Rogers Towers: Employers: Have You Done a Background Check on Your Prospective Employees?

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[author: L. Javan Grant]

It can be an employer’s nightmare. You are sitting in your office, the telephone rings and it is the police department informing you that one of your employees has just committed an intentional tort (assault and battery, rape, murder, etc). You immediately pick up the telephone and call your attorney. While on the phone, your attorney asks you if you conducted a background investigation on the subject employee. You yell for your assistant to bring you the file, you furiously flip through the pages looking for the background check. You can not believe it, no background check was done.

Unfortunately, the above scenario happens quite frequently and can have severe consequences. However, following the below steps before hiring someone will help minimize an employer’s risk of being found liable for negligently hiring:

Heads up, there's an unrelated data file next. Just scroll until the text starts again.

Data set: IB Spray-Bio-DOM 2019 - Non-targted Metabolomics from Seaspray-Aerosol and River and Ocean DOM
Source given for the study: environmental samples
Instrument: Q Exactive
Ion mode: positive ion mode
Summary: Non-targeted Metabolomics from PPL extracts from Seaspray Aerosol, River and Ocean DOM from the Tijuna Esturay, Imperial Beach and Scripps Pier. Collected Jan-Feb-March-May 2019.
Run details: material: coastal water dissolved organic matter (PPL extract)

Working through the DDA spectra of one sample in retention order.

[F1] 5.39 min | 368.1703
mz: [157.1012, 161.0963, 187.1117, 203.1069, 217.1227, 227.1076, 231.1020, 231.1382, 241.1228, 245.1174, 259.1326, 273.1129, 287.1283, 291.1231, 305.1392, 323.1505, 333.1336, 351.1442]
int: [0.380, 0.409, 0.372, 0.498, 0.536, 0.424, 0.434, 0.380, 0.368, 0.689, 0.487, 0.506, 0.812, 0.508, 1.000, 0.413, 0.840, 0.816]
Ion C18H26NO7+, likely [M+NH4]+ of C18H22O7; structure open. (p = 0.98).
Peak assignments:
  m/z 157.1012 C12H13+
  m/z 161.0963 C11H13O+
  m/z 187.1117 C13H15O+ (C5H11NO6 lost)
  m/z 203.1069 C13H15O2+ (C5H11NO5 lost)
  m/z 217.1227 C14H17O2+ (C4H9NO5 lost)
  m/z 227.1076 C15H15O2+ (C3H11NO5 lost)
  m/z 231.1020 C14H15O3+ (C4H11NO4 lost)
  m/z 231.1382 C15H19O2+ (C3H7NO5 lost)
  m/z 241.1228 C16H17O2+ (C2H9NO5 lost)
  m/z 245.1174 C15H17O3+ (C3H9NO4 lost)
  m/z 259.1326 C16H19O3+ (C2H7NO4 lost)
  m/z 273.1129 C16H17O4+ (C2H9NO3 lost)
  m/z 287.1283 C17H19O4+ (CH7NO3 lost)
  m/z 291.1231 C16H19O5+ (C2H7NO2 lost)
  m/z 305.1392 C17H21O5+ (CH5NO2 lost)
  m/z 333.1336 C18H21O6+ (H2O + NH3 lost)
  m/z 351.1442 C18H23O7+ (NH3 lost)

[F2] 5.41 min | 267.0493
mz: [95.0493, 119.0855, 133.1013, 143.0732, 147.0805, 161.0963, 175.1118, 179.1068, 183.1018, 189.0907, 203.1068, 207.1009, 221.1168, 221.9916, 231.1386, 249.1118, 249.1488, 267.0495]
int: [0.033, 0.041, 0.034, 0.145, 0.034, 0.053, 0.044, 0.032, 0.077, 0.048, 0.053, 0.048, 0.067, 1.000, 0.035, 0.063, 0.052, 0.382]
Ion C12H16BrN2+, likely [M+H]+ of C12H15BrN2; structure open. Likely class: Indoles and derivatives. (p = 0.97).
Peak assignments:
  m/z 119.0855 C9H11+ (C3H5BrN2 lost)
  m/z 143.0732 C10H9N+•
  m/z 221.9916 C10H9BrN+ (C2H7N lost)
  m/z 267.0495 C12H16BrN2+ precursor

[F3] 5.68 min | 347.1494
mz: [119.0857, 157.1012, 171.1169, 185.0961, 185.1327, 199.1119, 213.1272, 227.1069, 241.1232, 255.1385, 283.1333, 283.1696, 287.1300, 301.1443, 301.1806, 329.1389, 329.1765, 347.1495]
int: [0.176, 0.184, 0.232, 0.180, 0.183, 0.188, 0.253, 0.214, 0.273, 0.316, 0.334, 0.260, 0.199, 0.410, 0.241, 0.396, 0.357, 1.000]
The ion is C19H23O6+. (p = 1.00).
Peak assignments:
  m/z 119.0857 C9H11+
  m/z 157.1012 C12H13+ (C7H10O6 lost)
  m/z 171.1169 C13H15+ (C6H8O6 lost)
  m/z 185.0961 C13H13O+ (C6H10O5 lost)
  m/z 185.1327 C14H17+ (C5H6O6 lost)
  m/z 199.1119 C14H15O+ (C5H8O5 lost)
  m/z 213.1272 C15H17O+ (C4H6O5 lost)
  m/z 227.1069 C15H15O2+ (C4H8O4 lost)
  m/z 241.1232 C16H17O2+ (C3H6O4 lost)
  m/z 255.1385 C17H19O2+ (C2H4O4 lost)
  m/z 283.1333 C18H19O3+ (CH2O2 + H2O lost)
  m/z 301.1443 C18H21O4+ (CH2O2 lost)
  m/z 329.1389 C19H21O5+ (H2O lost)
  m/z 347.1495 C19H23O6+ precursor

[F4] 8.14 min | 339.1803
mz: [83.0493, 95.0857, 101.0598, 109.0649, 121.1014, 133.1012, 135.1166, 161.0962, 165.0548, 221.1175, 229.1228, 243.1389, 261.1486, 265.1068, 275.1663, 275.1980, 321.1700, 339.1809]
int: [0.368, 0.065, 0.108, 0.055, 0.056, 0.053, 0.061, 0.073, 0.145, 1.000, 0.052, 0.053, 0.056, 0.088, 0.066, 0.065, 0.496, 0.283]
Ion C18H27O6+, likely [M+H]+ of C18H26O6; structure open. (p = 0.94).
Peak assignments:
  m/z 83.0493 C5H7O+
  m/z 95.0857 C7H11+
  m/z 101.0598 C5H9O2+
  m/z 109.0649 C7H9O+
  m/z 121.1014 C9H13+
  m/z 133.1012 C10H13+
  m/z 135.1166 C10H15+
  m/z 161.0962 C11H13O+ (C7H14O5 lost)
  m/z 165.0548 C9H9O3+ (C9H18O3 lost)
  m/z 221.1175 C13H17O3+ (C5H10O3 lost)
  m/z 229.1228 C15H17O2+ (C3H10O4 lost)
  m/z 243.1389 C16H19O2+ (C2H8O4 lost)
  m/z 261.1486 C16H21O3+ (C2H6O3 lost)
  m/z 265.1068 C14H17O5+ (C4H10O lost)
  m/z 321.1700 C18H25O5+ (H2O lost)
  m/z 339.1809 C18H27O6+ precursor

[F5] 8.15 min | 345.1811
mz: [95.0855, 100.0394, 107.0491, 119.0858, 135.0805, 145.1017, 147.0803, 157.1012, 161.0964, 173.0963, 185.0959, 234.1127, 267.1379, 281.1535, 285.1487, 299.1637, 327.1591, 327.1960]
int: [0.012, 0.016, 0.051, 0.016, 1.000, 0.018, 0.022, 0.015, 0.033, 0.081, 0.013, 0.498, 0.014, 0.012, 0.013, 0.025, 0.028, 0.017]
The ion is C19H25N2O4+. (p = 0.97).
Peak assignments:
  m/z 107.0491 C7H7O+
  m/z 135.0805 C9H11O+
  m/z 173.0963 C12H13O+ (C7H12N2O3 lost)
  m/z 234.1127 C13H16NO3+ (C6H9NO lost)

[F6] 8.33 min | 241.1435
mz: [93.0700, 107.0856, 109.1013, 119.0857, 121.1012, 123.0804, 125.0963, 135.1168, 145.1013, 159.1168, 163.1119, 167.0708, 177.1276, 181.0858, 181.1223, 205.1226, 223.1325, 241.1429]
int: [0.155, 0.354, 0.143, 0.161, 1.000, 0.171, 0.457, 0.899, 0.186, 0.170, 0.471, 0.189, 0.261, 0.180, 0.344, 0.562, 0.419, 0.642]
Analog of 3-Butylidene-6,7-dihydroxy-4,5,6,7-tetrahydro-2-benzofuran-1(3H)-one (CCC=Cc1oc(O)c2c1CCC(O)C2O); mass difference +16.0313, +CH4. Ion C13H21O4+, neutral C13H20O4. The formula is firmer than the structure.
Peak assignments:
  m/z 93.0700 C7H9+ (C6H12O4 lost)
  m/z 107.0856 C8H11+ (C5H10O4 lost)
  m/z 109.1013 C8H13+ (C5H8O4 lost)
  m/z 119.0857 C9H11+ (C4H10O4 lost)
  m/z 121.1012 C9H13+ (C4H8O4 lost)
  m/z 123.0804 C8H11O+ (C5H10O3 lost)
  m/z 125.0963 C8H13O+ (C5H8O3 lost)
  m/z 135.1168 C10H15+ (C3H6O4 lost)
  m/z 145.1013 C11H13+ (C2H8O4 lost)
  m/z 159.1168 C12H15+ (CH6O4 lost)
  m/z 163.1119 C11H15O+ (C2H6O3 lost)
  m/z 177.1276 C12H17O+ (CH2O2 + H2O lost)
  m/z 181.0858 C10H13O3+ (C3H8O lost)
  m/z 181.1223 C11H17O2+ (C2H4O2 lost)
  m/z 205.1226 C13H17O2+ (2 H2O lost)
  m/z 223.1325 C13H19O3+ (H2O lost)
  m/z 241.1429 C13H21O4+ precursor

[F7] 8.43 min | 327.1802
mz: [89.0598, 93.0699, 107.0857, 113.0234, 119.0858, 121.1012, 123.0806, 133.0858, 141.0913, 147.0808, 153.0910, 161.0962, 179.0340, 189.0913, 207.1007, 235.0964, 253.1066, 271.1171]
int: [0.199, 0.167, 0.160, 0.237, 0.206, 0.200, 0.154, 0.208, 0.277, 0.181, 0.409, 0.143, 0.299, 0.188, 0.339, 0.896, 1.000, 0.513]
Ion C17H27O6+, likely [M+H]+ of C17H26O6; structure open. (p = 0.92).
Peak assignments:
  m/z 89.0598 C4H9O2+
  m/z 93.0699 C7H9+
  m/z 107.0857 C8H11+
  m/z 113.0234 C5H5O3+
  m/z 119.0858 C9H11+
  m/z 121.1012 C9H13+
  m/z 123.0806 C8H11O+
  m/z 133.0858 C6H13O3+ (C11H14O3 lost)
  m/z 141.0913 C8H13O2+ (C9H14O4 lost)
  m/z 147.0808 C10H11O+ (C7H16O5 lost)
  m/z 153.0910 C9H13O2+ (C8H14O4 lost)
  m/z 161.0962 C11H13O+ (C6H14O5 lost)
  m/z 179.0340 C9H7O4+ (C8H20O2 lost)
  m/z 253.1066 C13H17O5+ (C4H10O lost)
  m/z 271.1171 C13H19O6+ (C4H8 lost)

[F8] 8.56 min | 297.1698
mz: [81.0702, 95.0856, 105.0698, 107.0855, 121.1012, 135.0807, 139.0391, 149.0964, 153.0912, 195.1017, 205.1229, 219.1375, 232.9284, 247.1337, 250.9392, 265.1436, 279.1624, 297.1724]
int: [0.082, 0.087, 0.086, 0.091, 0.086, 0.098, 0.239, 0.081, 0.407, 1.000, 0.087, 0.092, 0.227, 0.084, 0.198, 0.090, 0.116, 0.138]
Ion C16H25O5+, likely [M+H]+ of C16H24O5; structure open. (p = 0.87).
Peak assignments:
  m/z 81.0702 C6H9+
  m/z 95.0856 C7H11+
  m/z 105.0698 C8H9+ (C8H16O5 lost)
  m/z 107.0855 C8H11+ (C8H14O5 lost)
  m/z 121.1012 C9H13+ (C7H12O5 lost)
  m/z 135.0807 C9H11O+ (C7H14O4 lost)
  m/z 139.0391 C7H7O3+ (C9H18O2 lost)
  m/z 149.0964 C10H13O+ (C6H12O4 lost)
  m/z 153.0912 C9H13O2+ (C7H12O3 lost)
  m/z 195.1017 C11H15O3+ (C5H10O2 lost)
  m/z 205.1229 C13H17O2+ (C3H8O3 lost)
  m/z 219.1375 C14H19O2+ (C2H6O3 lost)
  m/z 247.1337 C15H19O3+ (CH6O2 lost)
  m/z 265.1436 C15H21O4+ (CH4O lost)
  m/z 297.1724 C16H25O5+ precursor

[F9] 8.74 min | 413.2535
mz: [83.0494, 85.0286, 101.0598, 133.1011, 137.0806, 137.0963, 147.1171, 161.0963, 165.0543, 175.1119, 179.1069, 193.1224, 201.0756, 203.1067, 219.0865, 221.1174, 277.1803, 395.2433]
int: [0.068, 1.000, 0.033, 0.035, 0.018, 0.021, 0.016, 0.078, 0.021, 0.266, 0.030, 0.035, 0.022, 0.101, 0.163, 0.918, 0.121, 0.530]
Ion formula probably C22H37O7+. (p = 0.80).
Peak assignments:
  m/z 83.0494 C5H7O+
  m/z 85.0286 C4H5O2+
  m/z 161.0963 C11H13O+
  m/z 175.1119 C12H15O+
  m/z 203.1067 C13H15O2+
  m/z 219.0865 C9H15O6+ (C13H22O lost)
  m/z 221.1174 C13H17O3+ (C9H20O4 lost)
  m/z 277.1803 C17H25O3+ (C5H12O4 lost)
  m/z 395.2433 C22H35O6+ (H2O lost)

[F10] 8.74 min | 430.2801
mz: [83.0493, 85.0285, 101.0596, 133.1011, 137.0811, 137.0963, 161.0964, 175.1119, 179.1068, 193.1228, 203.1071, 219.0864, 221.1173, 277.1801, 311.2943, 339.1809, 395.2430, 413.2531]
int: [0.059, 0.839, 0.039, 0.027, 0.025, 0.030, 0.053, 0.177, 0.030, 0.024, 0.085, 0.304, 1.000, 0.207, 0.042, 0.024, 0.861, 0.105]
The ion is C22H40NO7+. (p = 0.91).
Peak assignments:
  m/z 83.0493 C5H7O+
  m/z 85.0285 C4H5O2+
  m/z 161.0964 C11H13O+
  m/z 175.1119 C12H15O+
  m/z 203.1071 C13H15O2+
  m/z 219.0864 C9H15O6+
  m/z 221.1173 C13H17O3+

• Obtain a criminal background investigation on the prospective employee. This request should be requested and obtained from the Department of Law Enforcement;
  • Make a reasonable effort to obtain and contact references for the prospective employee;
  • Require the prospective employee to complete a job application and specifically ask about prior criminal conduct/history and whether the prospective employee has ever been involved in a civil action for an intentional tort;
  • Obtain the prospective employee’s driving record;
  • Conduct an in-depth interview of the prospective employee;
  • Run a social media search on the prospective employee; and
  • Talk with the prospective employees former employers.

While you can never fully protect yourself from an employee’s intentional conduct, if the above steps are followed there will be a presumption that you, the employer, was not negligent in hiring that employee.